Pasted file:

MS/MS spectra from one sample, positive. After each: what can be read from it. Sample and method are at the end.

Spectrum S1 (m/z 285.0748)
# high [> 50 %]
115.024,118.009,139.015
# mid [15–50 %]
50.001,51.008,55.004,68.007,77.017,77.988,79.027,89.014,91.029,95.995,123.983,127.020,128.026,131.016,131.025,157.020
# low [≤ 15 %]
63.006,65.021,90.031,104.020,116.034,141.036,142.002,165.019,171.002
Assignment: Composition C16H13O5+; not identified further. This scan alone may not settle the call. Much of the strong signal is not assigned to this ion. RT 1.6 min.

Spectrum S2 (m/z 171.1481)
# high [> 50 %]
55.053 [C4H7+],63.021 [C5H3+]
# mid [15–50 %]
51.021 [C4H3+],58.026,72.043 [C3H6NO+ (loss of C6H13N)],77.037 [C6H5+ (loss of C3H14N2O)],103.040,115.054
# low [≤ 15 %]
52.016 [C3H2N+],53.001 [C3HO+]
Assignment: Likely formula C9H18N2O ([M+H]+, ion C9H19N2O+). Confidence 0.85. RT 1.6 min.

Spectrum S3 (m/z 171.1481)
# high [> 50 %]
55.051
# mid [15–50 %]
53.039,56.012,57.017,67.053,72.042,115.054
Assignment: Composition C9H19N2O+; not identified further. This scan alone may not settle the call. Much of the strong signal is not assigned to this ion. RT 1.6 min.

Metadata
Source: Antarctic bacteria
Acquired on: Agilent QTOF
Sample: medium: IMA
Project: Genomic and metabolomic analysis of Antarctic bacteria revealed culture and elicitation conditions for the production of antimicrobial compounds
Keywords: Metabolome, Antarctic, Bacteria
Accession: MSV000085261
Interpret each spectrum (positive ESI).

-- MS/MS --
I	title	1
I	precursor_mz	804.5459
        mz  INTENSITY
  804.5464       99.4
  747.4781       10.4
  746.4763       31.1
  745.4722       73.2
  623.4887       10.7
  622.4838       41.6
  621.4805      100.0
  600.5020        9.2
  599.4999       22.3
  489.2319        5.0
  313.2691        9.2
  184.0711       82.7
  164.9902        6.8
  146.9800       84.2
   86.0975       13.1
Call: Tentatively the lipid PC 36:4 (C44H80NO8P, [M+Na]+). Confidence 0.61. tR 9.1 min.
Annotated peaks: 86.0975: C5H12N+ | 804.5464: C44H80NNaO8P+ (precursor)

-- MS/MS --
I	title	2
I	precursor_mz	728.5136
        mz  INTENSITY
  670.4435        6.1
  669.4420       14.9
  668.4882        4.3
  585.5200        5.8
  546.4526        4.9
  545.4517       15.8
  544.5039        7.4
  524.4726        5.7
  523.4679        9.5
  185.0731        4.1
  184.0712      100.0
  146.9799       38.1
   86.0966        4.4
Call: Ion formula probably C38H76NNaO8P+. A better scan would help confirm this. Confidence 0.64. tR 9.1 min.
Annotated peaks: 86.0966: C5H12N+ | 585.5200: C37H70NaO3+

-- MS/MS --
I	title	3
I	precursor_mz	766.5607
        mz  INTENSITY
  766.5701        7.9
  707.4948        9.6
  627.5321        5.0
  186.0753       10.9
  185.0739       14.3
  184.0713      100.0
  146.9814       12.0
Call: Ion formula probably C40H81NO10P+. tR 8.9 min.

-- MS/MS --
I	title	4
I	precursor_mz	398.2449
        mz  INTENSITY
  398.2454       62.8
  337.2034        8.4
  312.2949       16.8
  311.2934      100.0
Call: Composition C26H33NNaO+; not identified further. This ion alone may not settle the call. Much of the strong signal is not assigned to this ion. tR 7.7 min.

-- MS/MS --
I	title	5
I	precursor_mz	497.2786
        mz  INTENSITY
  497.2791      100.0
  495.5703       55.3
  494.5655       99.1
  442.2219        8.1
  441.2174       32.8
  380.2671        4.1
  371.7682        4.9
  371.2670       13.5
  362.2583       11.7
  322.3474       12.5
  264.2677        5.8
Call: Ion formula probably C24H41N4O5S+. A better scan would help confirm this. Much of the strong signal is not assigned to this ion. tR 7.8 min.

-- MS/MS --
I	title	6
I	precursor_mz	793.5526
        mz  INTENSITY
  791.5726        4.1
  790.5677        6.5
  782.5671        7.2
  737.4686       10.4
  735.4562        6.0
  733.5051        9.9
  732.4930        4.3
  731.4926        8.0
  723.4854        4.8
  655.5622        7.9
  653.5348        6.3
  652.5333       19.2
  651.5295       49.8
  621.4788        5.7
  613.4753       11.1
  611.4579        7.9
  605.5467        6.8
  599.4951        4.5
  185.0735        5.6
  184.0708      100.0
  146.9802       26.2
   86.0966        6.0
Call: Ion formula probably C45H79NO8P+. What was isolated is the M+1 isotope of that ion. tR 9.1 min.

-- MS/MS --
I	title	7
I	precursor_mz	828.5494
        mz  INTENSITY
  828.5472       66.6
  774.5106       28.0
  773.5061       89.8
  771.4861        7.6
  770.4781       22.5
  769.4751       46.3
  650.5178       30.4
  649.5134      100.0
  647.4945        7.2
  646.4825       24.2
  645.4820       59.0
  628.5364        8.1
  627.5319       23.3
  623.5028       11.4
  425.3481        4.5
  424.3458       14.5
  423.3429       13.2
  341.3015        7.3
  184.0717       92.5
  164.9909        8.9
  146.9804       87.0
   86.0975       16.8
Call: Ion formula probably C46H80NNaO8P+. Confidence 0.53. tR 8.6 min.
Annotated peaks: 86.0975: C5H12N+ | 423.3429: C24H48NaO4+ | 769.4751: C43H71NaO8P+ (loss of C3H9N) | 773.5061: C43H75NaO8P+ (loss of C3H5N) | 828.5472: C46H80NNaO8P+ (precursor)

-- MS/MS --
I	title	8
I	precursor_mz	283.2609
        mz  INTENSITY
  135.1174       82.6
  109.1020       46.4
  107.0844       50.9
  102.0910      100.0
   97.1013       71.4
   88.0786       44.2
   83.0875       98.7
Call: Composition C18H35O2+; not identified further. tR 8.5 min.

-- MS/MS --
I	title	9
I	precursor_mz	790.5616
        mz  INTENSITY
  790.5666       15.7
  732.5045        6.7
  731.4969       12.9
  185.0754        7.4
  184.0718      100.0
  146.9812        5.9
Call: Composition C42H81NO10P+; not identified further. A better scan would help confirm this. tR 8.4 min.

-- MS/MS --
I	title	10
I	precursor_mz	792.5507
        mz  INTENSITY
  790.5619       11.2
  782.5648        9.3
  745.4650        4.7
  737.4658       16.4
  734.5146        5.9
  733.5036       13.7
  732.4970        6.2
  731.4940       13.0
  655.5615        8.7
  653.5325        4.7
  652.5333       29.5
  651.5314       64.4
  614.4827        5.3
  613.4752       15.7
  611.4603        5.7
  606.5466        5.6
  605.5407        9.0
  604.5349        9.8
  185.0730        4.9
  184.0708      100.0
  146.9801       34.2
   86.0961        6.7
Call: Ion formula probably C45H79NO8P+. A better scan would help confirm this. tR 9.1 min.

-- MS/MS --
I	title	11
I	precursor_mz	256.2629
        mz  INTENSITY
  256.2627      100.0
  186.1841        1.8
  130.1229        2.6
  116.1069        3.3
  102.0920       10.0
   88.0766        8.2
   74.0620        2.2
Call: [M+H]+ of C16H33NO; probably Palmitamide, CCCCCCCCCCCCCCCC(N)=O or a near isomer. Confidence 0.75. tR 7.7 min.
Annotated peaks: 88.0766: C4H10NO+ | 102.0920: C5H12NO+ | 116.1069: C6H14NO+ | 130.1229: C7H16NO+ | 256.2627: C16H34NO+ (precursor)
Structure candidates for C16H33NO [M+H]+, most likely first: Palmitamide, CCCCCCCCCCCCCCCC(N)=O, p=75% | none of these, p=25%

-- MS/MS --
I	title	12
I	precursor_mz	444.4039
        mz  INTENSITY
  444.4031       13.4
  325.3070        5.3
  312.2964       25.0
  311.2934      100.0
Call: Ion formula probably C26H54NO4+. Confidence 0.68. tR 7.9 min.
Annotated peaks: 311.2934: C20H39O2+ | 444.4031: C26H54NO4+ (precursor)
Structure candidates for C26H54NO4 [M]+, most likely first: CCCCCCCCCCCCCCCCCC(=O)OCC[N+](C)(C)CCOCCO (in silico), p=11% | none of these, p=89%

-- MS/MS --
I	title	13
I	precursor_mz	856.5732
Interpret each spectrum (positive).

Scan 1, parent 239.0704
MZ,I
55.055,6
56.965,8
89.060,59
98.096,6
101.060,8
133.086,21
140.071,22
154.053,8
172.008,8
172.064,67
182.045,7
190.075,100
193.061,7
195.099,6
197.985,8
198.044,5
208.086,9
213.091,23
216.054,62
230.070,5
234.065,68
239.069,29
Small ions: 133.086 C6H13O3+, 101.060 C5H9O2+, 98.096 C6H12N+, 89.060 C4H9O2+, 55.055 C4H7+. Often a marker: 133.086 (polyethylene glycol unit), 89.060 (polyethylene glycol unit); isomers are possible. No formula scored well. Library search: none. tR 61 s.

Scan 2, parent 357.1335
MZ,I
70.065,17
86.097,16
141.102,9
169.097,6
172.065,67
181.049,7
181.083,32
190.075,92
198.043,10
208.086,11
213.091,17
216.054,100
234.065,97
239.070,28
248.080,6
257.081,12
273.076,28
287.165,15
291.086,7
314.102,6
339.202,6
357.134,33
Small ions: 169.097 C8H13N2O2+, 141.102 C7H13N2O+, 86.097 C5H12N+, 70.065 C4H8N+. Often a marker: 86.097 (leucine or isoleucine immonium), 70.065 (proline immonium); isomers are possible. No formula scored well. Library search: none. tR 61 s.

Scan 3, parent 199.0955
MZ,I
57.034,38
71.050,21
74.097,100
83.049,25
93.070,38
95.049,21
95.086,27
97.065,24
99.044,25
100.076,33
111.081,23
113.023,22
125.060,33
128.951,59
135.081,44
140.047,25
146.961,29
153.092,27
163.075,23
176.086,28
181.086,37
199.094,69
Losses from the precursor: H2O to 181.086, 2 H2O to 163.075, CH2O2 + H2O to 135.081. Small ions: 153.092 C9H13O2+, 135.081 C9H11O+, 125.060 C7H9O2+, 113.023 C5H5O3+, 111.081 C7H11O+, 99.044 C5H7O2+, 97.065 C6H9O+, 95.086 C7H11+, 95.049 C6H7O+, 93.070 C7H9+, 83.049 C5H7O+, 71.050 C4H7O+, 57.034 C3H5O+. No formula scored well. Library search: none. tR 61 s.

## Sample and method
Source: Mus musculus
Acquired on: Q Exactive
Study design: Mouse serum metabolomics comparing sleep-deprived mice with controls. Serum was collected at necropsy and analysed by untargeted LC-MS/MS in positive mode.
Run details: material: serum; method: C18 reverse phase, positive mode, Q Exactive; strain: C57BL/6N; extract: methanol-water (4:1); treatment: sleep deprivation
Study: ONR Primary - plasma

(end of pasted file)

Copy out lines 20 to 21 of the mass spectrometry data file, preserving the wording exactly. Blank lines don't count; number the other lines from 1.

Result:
55.051
# mid [15–50 %]